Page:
TN: Did the tweet regarding reviewing which outlets would receive future 2K releases reflect 2K's true sentiment, as's Tom Bramwell has tweeted that they are now blacklisted?

JR: Actually, no. I don’t know much about EuroGamer and their standing with 2K. I can’t speak on their behalf at all.

I can speak to how I handled theRednerGroup’s US and Canadian media review policy. I look to support writers who have pre-launch provided coverage on the game or project that I represent. If you provide me with coverage, I will provide you with a game for review. Your pre-launch coverage and review generates consumer attention for both the game and your site. It is a symbiotic relationship. If you haven’t covered the game yet and ask for a review copy, I usually turn you down. I have a limited amount of copies to give out and I try to take care of the writers that have taken care of the game. It’s only fair. Of course I want everyone to review each game positively, but we all know that is not possible. Some games rock and some games don’t. We know well in advance of launch if a game is going generate high or low scores. Overall, we are never surprised.

Reviews are subjective. They are one person’s opinion of the game, and as you know, opinions are never wrong. I read every review. I don’t care if my game receives a poor review so long as the writer backs up the story in fact. I believe that writers have a responsibility to be ethical and fair in their reviews if they receive the game from the publisher. A writer can hate a game and say so. The responsible thing to do is to write the review in a fair manner and back up the review in fact. If they do that, I cannot and will not complain about the review?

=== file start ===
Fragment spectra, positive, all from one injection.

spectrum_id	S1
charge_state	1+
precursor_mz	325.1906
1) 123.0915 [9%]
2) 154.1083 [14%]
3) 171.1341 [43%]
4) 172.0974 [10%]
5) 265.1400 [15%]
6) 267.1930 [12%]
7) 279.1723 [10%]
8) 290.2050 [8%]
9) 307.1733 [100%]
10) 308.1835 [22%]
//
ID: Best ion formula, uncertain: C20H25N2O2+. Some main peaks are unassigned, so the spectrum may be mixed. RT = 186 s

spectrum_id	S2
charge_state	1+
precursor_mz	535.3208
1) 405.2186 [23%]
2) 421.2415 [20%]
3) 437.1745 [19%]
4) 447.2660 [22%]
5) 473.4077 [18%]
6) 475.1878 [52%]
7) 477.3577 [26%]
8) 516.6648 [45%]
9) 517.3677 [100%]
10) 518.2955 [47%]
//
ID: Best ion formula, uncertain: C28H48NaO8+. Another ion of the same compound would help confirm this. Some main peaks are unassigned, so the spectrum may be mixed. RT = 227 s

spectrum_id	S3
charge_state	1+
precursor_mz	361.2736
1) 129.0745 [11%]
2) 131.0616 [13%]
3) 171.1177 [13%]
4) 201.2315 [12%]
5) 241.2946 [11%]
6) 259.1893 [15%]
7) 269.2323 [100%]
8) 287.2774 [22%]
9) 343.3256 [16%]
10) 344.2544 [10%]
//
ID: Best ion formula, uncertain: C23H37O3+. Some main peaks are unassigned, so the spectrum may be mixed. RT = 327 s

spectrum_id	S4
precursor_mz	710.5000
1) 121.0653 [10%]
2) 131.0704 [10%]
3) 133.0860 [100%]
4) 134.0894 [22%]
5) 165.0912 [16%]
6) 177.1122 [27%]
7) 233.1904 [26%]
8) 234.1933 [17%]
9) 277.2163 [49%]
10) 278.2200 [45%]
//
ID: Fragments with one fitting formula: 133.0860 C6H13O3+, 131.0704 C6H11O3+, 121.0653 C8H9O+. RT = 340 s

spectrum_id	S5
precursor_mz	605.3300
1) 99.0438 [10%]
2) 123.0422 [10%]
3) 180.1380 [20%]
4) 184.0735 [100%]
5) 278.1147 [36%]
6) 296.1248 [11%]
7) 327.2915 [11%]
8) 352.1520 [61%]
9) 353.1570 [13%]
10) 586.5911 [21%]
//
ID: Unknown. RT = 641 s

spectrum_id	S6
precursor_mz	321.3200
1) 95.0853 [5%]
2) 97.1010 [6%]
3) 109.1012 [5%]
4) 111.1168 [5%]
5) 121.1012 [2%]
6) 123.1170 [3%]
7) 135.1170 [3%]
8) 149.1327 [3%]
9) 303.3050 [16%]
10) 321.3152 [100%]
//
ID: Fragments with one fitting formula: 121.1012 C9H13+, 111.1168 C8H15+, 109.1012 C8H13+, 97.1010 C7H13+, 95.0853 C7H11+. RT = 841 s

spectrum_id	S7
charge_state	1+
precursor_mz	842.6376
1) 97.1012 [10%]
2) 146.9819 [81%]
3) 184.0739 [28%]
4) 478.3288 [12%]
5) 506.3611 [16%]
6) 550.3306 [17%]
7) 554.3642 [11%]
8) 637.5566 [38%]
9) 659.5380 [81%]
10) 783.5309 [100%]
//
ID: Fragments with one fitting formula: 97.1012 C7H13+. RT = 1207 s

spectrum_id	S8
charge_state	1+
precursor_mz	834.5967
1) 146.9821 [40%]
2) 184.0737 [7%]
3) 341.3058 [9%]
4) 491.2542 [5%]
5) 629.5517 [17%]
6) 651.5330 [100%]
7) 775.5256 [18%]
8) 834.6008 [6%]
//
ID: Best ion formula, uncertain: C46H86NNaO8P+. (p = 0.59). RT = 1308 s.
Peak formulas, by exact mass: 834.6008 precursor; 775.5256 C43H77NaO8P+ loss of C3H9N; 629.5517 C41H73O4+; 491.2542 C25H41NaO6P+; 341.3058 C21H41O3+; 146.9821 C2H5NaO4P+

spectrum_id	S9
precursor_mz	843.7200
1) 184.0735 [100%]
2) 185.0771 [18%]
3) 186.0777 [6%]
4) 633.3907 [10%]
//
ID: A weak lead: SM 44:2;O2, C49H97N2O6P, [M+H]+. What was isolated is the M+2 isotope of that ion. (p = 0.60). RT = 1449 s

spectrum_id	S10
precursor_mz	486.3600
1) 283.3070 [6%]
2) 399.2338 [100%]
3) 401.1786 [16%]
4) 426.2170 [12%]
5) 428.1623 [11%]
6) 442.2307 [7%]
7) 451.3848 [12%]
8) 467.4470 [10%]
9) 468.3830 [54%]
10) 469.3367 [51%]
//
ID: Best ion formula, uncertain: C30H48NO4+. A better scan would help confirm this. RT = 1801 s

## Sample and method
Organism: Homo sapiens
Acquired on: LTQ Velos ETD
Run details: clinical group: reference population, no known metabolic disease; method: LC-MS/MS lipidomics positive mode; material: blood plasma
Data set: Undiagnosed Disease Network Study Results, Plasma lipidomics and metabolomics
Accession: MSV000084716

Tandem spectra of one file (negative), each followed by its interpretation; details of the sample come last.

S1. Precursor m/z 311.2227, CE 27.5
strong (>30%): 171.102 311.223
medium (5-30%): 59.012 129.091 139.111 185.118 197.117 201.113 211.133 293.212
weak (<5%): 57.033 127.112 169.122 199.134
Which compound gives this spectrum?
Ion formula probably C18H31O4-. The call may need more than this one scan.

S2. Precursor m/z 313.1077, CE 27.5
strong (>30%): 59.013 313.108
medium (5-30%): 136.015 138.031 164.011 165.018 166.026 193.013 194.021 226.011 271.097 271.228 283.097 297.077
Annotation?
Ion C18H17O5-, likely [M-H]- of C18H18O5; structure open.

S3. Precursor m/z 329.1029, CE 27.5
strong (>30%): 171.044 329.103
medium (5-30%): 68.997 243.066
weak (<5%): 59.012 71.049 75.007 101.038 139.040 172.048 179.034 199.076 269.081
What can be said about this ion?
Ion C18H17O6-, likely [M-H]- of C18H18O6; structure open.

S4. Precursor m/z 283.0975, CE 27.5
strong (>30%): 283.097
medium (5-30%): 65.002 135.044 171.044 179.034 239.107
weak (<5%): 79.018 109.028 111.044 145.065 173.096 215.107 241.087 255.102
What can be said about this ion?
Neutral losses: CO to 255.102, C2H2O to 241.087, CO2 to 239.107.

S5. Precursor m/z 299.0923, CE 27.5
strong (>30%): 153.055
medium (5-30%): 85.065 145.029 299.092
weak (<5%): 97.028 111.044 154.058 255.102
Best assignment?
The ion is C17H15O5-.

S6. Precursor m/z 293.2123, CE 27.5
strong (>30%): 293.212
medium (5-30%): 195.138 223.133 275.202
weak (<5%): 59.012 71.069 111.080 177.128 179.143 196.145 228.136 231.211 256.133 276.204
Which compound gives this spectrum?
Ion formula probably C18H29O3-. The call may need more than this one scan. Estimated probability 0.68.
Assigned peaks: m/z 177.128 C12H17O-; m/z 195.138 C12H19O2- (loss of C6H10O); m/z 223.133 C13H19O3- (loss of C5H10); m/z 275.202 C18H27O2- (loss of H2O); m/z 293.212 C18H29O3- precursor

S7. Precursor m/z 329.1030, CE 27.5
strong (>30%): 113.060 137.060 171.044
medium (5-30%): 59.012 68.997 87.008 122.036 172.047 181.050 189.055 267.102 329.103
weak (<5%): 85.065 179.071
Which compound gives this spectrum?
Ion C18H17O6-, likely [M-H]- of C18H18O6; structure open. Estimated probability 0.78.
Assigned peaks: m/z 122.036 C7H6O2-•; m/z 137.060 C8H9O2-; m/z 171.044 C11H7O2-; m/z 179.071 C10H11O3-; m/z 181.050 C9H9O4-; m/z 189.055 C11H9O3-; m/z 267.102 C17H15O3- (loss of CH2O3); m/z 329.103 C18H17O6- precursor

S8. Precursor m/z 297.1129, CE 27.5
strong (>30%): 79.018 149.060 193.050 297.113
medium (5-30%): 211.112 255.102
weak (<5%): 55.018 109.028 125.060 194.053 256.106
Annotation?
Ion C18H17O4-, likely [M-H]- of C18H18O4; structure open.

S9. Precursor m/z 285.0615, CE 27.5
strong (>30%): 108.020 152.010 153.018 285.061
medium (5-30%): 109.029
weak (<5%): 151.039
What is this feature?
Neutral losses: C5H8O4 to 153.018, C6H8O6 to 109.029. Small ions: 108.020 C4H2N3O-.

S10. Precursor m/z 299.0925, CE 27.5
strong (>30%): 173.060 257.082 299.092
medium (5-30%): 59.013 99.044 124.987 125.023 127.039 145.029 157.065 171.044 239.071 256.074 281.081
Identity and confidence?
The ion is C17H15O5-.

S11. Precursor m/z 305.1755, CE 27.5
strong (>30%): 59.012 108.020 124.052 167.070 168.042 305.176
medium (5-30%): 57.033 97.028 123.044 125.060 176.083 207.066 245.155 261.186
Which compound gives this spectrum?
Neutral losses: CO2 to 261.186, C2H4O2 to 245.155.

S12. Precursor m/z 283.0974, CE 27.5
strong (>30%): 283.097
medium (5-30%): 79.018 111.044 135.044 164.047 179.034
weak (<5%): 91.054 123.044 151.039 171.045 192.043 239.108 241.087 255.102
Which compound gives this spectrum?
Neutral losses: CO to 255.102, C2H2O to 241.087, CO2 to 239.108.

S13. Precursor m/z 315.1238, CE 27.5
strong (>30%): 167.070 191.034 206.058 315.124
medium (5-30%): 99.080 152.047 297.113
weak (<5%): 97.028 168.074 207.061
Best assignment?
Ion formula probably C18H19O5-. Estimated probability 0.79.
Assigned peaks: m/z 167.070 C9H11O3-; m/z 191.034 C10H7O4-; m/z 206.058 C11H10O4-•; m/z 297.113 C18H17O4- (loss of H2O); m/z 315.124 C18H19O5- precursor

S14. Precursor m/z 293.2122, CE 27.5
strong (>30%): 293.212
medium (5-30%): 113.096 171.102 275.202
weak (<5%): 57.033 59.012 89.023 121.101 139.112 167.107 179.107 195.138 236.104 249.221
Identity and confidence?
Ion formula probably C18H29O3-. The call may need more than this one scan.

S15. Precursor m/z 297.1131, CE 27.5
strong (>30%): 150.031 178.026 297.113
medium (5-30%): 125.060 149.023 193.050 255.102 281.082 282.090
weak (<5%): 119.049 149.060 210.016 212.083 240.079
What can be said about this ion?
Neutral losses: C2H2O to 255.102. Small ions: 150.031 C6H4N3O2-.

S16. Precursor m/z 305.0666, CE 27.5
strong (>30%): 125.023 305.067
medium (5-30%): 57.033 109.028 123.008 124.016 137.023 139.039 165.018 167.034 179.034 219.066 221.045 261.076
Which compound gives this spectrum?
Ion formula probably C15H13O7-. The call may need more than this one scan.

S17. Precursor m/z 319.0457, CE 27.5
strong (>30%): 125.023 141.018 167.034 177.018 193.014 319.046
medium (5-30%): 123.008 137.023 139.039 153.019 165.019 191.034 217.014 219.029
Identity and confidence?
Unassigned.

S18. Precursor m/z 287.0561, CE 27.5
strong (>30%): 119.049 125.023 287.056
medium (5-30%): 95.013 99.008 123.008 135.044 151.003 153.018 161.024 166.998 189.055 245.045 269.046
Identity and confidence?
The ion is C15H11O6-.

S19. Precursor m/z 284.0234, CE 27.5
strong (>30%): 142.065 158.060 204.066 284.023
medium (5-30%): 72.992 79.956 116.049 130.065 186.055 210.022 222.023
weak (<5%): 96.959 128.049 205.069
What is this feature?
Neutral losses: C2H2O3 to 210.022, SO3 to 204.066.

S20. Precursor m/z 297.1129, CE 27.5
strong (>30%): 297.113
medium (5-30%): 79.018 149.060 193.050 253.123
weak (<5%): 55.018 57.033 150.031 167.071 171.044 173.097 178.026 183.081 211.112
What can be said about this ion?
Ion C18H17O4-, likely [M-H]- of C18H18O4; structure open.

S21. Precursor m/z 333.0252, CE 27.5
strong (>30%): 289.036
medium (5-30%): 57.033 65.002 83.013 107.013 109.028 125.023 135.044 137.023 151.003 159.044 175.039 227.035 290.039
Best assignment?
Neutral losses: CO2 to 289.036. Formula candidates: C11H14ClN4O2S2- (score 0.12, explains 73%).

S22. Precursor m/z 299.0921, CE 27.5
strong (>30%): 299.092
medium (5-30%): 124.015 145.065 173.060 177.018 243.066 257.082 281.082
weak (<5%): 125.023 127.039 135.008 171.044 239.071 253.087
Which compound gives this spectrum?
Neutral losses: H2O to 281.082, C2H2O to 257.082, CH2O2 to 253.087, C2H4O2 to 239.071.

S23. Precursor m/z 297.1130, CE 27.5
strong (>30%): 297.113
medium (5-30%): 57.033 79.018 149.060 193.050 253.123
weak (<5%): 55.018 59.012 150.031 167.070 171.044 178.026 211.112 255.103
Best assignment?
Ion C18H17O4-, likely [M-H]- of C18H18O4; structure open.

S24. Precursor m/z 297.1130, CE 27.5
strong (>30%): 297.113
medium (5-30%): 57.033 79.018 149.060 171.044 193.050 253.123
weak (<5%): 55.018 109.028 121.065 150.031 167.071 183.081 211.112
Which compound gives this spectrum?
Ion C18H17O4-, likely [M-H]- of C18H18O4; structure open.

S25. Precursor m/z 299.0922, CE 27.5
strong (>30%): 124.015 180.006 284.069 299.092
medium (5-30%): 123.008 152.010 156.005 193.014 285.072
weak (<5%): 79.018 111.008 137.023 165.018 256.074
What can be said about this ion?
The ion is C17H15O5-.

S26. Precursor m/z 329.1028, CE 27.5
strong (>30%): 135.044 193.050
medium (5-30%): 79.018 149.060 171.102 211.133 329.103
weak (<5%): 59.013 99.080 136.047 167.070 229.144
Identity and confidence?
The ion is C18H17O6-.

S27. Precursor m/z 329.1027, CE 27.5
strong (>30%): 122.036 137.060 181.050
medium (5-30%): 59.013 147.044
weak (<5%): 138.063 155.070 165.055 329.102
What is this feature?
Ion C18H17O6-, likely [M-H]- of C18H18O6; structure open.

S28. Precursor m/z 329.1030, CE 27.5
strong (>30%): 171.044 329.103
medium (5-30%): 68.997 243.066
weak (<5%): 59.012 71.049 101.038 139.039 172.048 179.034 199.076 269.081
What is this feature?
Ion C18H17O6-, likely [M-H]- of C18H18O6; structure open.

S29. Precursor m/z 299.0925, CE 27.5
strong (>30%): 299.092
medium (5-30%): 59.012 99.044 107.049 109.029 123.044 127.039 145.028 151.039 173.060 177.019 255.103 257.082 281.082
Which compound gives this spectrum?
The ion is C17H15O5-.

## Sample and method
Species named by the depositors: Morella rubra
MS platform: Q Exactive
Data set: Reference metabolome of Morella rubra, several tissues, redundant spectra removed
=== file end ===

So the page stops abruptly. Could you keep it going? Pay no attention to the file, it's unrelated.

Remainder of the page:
Everyone has the right to say what they want, when they want. But, if you are going to be crass and outlandishly mean spirited, I have the right to no longer support you with content or games. Blacklisting is an ugly word. We don’t blacklist anyone. We pick who receives games and who doesn’t. We have limited amount to begin with. I think people believe that games are free for us when in fact we have to pay for them as well. A discounted price, but it still is very expensive. So why would I send a game to someone who I know is going to destroy or is capable of hate-filled stories? Where is the sense in that? If someone hits you every time you see them, would you continue to want to see them? Of course not.

I admire writers who can take a game and write solid reviews based in fact even though they would never play that game in their spare time. For instance, if someone hated sports and was told that they had to review a baseball game and then turned around wrote a well-founded review on it, regardless of the score, I find that impressive. I couldn’t do it. The vast majority of writers in this industry do that all the time and they do it well. There is a common misconception that publisher have to give games out for review. They don’t have to give games to anyone. In fact, they have as much right to refuse to send games out as writers have the right to publish whatever they want.